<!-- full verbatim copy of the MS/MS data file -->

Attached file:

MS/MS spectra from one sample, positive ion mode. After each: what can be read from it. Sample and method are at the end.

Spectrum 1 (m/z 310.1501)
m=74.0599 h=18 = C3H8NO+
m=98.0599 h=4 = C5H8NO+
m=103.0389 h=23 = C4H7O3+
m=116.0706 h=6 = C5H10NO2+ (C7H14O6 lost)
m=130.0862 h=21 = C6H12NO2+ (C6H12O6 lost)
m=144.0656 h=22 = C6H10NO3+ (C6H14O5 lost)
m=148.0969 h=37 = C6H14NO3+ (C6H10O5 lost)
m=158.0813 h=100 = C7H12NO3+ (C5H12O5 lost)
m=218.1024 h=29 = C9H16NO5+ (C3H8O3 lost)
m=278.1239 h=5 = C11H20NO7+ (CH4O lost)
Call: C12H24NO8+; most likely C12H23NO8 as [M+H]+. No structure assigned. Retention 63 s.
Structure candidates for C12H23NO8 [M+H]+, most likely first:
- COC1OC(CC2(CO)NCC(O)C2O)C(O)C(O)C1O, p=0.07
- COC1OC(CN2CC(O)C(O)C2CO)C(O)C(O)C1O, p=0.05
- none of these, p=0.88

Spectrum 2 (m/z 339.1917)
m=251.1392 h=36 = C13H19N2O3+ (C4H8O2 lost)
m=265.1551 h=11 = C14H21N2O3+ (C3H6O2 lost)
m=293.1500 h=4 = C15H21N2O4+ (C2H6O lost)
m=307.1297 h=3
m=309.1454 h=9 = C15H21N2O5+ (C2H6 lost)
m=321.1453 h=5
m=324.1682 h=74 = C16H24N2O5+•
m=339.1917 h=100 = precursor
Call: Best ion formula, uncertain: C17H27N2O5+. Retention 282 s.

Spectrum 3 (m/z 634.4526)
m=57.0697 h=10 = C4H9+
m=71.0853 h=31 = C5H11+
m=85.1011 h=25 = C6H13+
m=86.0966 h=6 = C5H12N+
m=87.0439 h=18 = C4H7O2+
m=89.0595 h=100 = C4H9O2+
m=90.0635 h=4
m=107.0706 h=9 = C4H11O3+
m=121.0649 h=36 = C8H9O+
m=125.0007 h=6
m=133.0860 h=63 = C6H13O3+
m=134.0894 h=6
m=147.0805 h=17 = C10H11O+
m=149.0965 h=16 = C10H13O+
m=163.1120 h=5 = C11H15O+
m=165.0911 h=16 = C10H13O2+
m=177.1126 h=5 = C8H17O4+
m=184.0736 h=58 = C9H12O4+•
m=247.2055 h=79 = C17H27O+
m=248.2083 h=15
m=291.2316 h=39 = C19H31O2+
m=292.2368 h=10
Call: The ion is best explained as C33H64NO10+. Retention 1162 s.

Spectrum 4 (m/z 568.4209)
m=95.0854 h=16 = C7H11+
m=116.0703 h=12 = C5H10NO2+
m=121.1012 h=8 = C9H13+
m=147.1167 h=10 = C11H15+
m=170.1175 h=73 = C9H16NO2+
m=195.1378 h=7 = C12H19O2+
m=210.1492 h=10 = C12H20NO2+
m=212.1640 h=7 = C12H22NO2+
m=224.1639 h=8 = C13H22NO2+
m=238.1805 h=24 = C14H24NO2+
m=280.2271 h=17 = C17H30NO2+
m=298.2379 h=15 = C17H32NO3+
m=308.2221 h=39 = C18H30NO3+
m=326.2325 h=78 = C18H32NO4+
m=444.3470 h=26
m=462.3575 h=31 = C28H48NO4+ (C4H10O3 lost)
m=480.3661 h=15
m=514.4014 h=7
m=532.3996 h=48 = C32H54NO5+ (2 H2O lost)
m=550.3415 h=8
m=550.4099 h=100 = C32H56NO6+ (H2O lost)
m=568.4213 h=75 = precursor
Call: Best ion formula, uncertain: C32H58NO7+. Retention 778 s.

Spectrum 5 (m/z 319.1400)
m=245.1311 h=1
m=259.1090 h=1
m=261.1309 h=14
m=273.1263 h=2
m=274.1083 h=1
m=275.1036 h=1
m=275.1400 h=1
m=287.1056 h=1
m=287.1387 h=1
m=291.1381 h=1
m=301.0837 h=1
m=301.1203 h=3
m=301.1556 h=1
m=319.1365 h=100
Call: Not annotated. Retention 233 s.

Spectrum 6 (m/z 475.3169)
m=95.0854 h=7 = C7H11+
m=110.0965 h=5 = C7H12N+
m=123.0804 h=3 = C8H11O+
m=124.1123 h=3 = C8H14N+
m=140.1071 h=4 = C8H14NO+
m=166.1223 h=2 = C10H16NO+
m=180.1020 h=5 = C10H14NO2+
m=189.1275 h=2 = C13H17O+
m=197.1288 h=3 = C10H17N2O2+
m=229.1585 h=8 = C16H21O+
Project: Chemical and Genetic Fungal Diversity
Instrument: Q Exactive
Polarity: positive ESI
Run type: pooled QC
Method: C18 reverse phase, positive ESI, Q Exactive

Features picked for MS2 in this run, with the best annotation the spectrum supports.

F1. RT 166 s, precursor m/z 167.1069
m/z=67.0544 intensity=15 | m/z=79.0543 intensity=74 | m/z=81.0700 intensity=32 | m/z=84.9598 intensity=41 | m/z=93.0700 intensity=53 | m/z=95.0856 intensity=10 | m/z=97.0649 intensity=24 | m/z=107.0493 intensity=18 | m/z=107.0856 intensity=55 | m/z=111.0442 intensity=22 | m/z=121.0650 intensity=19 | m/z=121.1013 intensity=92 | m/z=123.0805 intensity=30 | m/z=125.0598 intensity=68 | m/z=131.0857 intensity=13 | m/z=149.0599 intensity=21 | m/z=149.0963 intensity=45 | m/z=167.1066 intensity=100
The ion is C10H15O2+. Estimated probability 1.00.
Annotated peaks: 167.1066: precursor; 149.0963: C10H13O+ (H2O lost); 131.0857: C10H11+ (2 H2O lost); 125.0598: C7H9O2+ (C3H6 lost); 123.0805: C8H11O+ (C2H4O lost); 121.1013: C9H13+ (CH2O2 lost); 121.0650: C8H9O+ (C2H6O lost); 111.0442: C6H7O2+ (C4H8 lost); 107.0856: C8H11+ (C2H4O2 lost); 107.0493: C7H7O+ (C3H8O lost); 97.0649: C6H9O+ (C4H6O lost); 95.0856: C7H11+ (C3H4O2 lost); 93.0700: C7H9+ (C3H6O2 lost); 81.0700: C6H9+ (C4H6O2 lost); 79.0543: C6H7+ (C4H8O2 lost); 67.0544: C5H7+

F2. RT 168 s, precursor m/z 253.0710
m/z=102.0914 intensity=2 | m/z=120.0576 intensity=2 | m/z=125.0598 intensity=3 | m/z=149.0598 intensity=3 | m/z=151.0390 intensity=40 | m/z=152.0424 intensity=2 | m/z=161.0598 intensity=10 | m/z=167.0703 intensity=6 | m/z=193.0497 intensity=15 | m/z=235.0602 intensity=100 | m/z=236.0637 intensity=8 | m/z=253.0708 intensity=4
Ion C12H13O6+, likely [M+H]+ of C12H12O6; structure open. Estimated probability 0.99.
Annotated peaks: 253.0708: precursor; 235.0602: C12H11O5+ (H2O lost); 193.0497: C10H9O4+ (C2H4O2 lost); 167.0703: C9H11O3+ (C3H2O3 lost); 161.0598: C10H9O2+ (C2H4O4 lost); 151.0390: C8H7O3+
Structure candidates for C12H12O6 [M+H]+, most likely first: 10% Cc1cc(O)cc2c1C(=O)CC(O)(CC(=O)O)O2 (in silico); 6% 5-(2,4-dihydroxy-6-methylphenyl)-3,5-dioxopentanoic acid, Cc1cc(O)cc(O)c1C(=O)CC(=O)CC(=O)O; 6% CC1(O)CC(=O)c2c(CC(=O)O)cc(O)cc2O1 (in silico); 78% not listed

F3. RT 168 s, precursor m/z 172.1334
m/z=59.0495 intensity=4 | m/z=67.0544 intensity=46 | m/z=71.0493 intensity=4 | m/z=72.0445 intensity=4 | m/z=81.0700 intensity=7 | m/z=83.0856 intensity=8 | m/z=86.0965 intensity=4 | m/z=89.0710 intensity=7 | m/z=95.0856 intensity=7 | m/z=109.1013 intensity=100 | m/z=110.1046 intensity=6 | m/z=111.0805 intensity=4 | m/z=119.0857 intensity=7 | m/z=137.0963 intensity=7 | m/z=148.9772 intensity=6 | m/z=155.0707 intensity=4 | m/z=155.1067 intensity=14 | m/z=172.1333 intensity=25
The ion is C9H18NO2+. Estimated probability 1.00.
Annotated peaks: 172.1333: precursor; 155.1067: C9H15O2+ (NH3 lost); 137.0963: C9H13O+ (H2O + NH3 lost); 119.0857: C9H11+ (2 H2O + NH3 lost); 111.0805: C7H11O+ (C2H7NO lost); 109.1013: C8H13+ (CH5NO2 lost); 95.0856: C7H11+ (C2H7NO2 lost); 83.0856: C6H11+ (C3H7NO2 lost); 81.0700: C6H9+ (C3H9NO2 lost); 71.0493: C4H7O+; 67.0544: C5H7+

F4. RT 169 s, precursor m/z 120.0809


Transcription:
MS/MS spectra from one sample, positive ion mode. After each: what can be read from it. Sample and method are at the end.

Spectrum 1 (m/z 310.1501)
m=74.0599 h=18 = C3H8NO+
m=98.0599 h=4 = C5H8NO+
m=103.0389 h=23 = C4H7O3+
m=116.0706 h=6 = C5H10NO2+ (C7H14O6 lost)
m=130.0862 h=21 = C6H12NO2+ (C6H12O6 lost)
m=144.0656 h=22 = C6H10NO3+ (C6H14O5 lost)
m=148.0969 h=37 = C6H14NO3+ (C6H10O5 lost)
m=158.0813 h=100 = C7H12NO3+ (C5H12O5 lost)
m=218.1024 h=29 = C9H16NO5+ (C3H8O3 lost)
m=278.1239 h=5 = C11H20NO7+ (CH4O lost)
Call: C12H24NO8+; most likely C12H23NO8 as [M+H]+. No structure assigned. Retention 63 s.
Structure candidates for C12H23NO8 [M+H]+, most likely first:
- COC1OC(CC2(CO)NCC(O)C2O)C(O)C(O)C1O, p=0.07
- COC1OC(CN2CC(O)C(O)C2CO)C(O)C(O)C1O, p=0.05
- none of these, p=0.88

Spectrum 2 (m/z 339.1917)
m=251.1392 h=36 = C13H19N2O3+ (C4H8O2 lost)
m=265.1551 h=11 = C14H21N2O3+ (C3H6O2 lost)
m=293.1500 h=4 = C15H21N2O4+ (C2H6O lost)
m=307.1297 h=3
m=309.1454 h=9 = C15H21N2O5+ (C2H6 lost)
m=321.1453 h=5
m=324.1682 h=74 = C16H24N2O5+•
m=339.1917 h=100 = precursor
Call: Best ion formula, uncertain: C17H27N2O5+. Retention 282 s.

Spectrum 3 (m/z 634.4526)
m=57.0697 h=10 = C4H9+
m=71.0853 h=31 = C5H11+
m=85.1011 h=25 = C6H13+
m=86.0966 h=6 = C5H12N+
m=87.0439 h=18 = C4H7O2+
m=89.0595 h=100 = C4H9O2+
m=90.0635 h=4
m=107.0706 h=9 = C4H11O3+
m=121.0649 h=36 = C8H9O+
m=125.0007 h=6
m=133.0860 h=63 = C6H13O3+
m=134.0894 h=6
m=147.0805 h=17 = C10H11O+
m=149.0965 h=16 = C10H13O+
m=163.1120 h=5 = C11H15O+
m=165.0911 h=16 = C10H13O2+
m=177.1126 h=5 = C8H17O4+
m=184.0736 h=58 = C9H12O4+•
m=247.2055 h=79 = C17H27O+
m=248.2083 h=15
m=291.2316 h=39 = C19H31O2+
m=292.2368 h=10
Call: The ion is best explained as C33H64NO10+. Retention 1162 s.

Spectrum 4 (m/z 568.4209)
m=95.0854 h=16 = C7H11+
m=116.0703 h=12 = C5H10NO2+
m=121.1012 h=8 = C9H13+
m=147.1167 h=10 = C11H15+
m=170.1175 h=73 = C9H16NO2+
m=195.1378 h=7 = C12H19O2+
m=210.1492 h=10 = C12H20NO2+
m=212.1640 h=7 = C12H22NO2+
m=224.1639 h=8 = C13H22NO2+
m=238.1805 h=24 = C14H24NO2+
m=280.2271 h=17 = C17H30NO2+
m=298.2379 h=15 = C17H32NO3+
m=308.2221 h=39 = C18H30NO3+
m=326.2325 h=78 = C18H32NO4+
m=444.3470 h=26
m=462.3575 h=31 = C28H48NO4+ (C4H10O3 lost)
m=480.3661 h=15
m=514.4014 h=7
m=532.3996 h=48 = C32H54NO5+ (2 H2O lost)
m=550.3415 h=8
m=550.4099 h=100 = C32H56NO6+ (H2O lost)
m=568.4213 h=75 = precursor
Call: Best ion formula, uncertain: C32H58NO7+. Retention 778 s.

Spectrum 5 (m/z 319.1400)
m=245.1311 h=1
m=259.1090 h=1
m=261.1309 h=14
m=273.1263 h=2
m=274.1083 h=1
m=275.1036 h=1
m=275.1400 h=1
m=287.1056 h=1
m=287.1387 h=1
m=291.1381 h=1
m=301.0837 h=1
m=301.1203 h=3
m=301.1556 h=1
m=319.1365 h=100
Call: Not annotated. Retention 233 s.

Spectrum 6 (m/z 475.3169)
m=95.0854 h=7 = C7H11+
m=110.0965 h=5 = C7H12N+
m=123.0804 h=3 = C8H11O+
m=124.1123 h=3 = C8H14N+
m=140.1071 h=4 = C8H14NO+
m=166.1223 h=2 = C10H16NO+
m=180.1020 h=5 = C10H14NO2+
m=189.1275 h=2 = C13H17O+
m=197.1288 h=3 = C10H17N2O2+
m=229.1585 h=8 = C16H21O+
Project: Chemical and Genetic Fungal Diversity
Instrument: Q Exactive
Polarity: positive ESI
Run type: pooled QC
Method: C18 reverse phase, positive ESI, Q Exactive

Features picked for MS2 in this run, with the best annotation the spectrum supports.

F1. RT 166 s, precursor m/z 167.1069
m/z=67.0544 intensity=15 | m/z=79.0543 intensity=74 | m/z=81.0700 intensity=32 | m/z=84.9598 intensity=41 | m/z=93.0700 intensity=53 | m/z=95.0856 intensity=10 | m/z=97.0649 intensity=24 | m/z=107.0493 intensity=18 | m/z=107.0856 intensity=55 | m/z=111.0442 intensity=22 | m/z=121.0650 intensity=19 | m/z=121.1013 intensity=92 | m/z=123.0805 intensity=30 | m/z=125.0598 intensity=68 | m/z=131.0857 intensity=13 | m/z=149.0599 intensity=21 | m/z=149.0963 intensity=45 | m/z=167.1066 intensity=100
The ion is C10H15O2+. Estimated probability 1.00.
Annotated peaks: 167.1066: precursor; 149.0963: C10H13O+ (H2O lost); 131.0857: C10H11+ (2 H2O lost); 125.0598: C7H9O2+ (C3H6 lost); 123.0805: C8H11O+ (C2H4O lost); 121.1013: C9H13+ (CH2O2 lost); 121.0650: C8H9O+ (C2H6O lost); 111.0442: C6H7O2+ (C4H8 lost); 107.0856: C8H11+ (C2H4O2 lost); 107.0493: C7H7O+ (C3H8O lost); 97.0649: C6H9O+ (C4H6O lost); 95.0856: C7H11+ (C3H4O2 lost); 93.0700: C7H9+ (C3H6O2 lost); 81.0700: C6H9+ (C4H6O2 lost); 79.0543: C6H7+ (C4H8O2 lost); 67.0544: C5H7+

F2. RT 168 s, precursor m/z 253.0710
m/z=102.0914 intensity=2 | m/z=120.0576 intensity=2 | m/z=125.0598 intensity=3 | m/z=149.0598 intensity=3 | m/z=151.0390 intensity=40 | m/z=152.0424 intensity=2 | m/z=161.0598 intensity=10 | m/z=167.0703 intensity=6 | m/z=193.0497 intensity=15 | m/z=235.0602 intensity=100 | m/z=236.0637 intensity=8 | m/z=253.0708 intensity=4
Ion C12H13O6+, likely [M+H]+ of C12H12O6; structure open. Estimated probability 0.99.
Annotated peaks: 253.0708: precursor; 235.0602: C12H11O5+ (H2O lost); 193.0497: C10H9O4+ (C2H4O2 lost); 167.0703: C9H11O3+ (C3H2O3 lost); 161.0598: C10H9O2+ (C2H4O4 lost); 151.0390: C8H7O3+
Structure candidates for C12H12O6 [M+H]+, most likely first: 10% Cc1cc(O)cc2c1C(=O)CC(O)(CC(=O)O)O2 (in silico); 6% 5-(2,4-dihydroxy-6-methylphenyl)-3,5-dioxopentanoic acid, Cc1cc(O)cc(O)c1C(=O)CC(=O)CC(=O)O; 6% CC1(O)CC(=O)c2c(CC(=O)O)cc(O)cc2O1 (in silico); 78% not listed

F3. RT 168 s, precursor m/z 172.1334
m/z=59.0495 intensity=4 | m/z=67.0544 intensity=46 | m/z=71.0493 intensity=4 | m/z=72.0445 intensity=4 | m/z=81.0700 intensity=7 | m/z=83.0856 intensity=8 | m/z=86.0965 intensity=4 | m/z=89.0710 intensity=7 | m/z=95.0856 intensity=7 | m/z=109.1013 intensity=100 | m/z=110.1046 intensity=6 | m/z=111.0805 intensity=4 | m/z=119.0857 intensity=7 | m/z=137.0963 intensity=7 | m/z=148.9772 intensity=6 | m/z=155.0707 intensity=4 | m/z=155.1067 intensity=14 | m/z=172.1333 intensity=25
The ion is C9H18NO2+. Estimated probability 1.00.
Annotated peaks: 172.1333: precursor; 155.1067: C9H15O2+ (NH3 lost); 137.0963: C9H13O+ (H2O + NH3 lost); 119.0857: C9H11+ (2 H2O + NH3 lost); 111.0805: C7H11O+ (C2H7NO lost); 109.1013: C8H13+ (CH5NO2 lost); 95.0856: C7H11+ (C2H7NO2 lost); 83.0856: C6H11+ (C3H7NO2 lost); 81.0700: C6H9+ (C3H9NO2 lost); 71.0493: C4H7O+; 67.0544: C5H7+

F4. RT 169 s, precursor m/z 120.0809